Sherwood Dungeon is a free browser MMO that started as an experimental project
in 2003 and slowly but surely evolved into one of the most cherished games of
FreeMMOStation.com spoke with the maker - yes, just one - of Sherwood Dungeon.
Read on to learn about the creation and evolution of this MMO.
Can you introduce yourself to our readers?
Iím an independent game developer and created a game called Sherwood Dungeon in
my basement. Sherwood is a browser based 3D MMO that has a million unique
visitors every month and just had its sixth anniversary. I was a 3D modeling and
animation instructor for many years before taking a job in the console games
Making browser based games was an activity that started as a hobby in the late
90s and became my primary focus in 2006 when I left my day job as a Technical
Art Director to concentrate on Sherwood full time. My wife also joined the
company at that time to handle everything not directly related to making or
running the games. I wanted to keep the new business cottage-industry based and
make a go of things in a non-traditional way that doesnít rely on publishers or
How did you come up with the idea to create a browser-based MMO all by yourself?
By 2003 I had a number of small, hobby 3d avatar based chat rooms. These
experimental projects were really intended to learn how to code and hopefully
leave me with some techniques I could use in the future. I posted all my
experiments on MaidMarian.com so friends and other Shockwave developers could
see how it was going. These projects developed a small following and that
encouraged me to take what Iíd done and tackle a more feature filled MMO.
As a fantasy lover, I launched Sherwood to see how close I could get to an
Everquest-like experience in a web browser. Although I liked the 3rd person
camera and visual presentation of Everquest, from a game design perspective I
deviated immediately and went with a skill-based, action RPG style of combat.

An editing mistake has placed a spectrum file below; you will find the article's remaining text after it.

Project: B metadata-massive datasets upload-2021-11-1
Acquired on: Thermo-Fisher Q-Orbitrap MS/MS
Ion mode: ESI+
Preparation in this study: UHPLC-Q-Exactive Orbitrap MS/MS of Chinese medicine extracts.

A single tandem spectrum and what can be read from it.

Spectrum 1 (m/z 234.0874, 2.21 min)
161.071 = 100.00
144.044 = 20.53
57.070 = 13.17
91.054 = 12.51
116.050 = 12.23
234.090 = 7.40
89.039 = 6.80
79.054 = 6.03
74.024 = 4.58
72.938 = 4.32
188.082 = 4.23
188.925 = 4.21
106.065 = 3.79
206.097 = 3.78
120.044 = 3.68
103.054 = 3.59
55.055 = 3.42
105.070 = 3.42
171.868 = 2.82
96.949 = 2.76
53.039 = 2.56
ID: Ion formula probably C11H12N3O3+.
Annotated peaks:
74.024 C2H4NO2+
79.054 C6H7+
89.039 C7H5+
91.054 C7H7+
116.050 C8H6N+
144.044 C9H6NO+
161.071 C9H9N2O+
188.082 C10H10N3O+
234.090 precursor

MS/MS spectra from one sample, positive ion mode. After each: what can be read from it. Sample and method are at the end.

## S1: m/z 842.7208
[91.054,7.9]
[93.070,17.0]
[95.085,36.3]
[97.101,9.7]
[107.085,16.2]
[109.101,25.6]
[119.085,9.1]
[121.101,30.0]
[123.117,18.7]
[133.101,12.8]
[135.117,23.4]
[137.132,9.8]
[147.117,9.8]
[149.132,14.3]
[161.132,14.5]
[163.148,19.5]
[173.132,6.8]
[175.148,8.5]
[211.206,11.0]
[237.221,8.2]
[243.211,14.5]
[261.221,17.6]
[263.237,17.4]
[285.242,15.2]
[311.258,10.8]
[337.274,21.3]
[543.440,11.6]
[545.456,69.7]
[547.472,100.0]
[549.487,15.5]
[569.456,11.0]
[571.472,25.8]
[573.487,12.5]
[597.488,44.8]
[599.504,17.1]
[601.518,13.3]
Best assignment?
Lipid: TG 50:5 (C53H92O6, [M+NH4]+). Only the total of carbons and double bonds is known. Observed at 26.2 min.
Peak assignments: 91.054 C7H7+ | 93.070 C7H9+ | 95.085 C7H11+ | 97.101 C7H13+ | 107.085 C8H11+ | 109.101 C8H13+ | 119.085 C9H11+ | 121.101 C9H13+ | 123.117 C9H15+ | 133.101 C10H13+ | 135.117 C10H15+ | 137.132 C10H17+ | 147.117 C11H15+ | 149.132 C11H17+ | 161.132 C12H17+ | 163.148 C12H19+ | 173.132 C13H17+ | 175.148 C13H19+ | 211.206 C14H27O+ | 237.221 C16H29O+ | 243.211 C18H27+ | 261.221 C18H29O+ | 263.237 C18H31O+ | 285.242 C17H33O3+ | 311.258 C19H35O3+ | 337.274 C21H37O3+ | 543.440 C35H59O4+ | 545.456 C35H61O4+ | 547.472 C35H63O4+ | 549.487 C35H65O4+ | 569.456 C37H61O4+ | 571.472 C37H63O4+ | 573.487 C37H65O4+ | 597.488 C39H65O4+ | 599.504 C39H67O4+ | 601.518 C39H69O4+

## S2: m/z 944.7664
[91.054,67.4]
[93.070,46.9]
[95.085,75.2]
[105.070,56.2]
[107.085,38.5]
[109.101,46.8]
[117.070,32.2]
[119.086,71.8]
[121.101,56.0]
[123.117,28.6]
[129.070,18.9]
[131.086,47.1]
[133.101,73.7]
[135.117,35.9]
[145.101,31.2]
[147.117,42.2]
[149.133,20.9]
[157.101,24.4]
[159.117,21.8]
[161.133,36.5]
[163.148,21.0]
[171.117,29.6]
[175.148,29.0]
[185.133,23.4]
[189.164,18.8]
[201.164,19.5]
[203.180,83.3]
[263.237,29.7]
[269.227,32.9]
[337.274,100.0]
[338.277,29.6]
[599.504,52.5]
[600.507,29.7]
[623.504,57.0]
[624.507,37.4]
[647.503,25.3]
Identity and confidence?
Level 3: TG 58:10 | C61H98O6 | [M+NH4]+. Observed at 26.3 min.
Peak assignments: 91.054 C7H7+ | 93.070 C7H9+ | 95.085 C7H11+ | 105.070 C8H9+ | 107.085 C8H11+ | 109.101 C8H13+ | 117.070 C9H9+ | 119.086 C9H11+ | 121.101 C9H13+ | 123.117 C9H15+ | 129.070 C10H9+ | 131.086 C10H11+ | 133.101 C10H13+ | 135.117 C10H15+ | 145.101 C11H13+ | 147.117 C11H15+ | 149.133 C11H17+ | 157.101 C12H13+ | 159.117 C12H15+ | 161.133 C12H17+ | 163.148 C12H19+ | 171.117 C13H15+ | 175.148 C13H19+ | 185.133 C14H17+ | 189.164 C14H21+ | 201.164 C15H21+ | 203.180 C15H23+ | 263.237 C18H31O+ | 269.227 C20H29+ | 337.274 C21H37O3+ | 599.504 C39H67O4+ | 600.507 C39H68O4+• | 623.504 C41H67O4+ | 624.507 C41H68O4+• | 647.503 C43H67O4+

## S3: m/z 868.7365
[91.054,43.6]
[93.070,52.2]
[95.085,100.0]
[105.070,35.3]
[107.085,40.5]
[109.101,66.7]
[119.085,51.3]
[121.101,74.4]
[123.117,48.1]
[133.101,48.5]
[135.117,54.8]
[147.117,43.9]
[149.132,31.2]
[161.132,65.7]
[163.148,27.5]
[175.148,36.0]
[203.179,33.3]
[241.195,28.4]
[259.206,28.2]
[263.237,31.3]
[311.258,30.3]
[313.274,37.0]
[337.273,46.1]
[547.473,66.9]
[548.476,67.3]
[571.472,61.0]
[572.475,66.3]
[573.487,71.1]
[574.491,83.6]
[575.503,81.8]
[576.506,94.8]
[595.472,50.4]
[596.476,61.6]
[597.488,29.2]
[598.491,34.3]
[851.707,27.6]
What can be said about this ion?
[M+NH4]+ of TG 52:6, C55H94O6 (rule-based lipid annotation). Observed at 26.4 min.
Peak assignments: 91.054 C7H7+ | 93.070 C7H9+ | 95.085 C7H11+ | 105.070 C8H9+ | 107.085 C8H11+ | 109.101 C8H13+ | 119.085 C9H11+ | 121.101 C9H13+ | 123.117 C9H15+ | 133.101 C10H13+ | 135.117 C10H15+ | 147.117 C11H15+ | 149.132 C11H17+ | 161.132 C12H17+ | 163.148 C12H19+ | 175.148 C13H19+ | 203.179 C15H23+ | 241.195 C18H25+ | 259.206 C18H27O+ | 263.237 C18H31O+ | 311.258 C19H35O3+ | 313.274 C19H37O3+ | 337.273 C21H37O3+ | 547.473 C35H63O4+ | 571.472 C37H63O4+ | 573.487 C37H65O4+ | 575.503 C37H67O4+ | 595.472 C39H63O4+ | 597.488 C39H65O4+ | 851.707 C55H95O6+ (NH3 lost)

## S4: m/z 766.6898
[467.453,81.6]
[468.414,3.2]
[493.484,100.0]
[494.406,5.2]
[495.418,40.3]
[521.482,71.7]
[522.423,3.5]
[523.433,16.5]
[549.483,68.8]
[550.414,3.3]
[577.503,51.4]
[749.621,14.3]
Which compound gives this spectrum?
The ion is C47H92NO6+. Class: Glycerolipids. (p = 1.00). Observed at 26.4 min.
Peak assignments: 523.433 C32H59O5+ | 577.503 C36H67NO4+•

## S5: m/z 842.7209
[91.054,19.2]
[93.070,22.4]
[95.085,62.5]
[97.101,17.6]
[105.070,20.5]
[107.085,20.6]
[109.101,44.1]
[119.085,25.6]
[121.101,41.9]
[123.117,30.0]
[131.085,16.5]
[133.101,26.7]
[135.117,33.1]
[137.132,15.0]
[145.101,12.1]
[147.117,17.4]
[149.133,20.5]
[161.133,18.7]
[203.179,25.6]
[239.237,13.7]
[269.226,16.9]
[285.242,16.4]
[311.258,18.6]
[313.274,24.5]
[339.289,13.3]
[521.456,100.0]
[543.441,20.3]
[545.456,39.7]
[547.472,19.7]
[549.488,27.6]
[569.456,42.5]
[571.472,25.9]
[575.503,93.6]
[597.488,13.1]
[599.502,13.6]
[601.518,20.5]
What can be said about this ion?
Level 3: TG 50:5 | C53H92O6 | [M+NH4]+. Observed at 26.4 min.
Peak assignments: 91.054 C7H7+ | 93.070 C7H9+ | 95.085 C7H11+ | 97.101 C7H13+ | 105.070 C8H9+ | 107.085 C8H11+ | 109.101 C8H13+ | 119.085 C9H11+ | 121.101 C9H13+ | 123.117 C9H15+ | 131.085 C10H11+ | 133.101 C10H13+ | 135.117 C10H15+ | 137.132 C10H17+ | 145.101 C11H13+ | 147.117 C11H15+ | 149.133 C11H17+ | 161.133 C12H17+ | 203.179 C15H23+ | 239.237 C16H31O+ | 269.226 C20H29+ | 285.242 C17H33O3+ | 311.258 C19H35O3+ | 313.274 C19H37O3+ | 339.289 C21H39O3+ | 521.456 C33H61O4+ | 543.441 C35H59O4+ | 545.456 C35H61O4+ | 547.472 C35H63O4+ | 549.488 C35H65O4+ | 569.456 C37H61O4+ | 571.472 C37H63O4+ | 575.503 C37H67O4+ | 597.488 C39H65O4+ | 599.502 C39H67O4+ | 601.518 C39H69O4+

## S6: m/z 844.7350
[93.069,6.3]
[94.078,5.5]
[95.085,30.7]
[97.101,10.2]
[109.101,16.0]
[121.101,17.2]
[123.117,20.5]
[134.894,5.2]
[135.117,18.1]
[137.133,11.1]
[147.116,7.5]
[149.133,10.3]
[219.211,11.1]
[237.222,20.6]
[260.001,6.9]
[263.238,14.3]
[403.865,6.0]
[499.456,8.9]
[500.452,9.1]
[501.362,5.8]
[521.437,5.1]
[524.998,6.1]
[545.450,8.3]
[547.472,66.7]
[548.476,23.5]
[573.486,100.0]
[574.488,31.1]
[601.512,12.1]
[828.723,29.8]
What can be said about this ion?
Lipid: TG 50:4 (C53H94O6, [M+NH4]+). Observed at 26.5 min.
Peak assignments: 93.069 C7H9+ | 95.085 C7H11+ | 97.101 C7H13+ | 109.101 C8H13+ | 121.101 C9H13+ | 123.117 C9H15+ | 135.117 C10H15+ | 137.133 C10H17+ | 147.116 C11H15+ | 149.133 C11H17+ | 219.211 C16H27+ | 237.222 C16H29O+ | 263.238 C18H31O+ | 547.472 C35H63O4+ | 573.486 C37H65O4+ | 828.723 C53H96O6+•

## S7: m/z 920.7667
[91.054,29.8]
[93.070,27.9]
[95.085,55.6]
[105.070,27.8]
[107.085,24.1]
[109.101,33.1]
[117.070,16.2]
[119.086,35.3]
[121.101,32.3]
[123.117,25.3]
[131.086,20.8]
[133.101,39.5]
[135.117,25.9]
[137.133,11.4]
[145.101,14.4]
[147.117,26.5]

Were there times when the task just seemed too overwhelming?
Sherwood didnít always look like it does today. It started as a hobby and I
launched with the absolute minimum of features, basically a 3D chatroom in a
fantasy environment. Because the game is always in active development, features
are added in response to player feedback or my interests at the time. There was
never a point to feel overwhelmed because I only worried about the next feature
and could let Sherwood evolve organically. It was an experiment with a more open
development process where players could see the game evolve over time and
participate in the process with their feedback. That sounds more official than
it is in practice and really itís just a bunch of people talking about Sherwood
and one of them happens to be making the game. No player community speaks with
one voice, so itís always a tricky balancing act. Articulate ideas from
individuals seem to have the most influence as opposed to some kind of design by
committee process. Early players bought into the idea of what Sherwood could be
some day as opposed to what it actually was. The fact that I wanted their
feedback to help steer the direction of development was apparently such a rare
thing that they were willing to overlook the fact that it was so unfinished.
There wasnít much to do, so they would invent stuff. That culture of emergent
play never left the game. As a result, some of the coolest ďfeaturesĒ of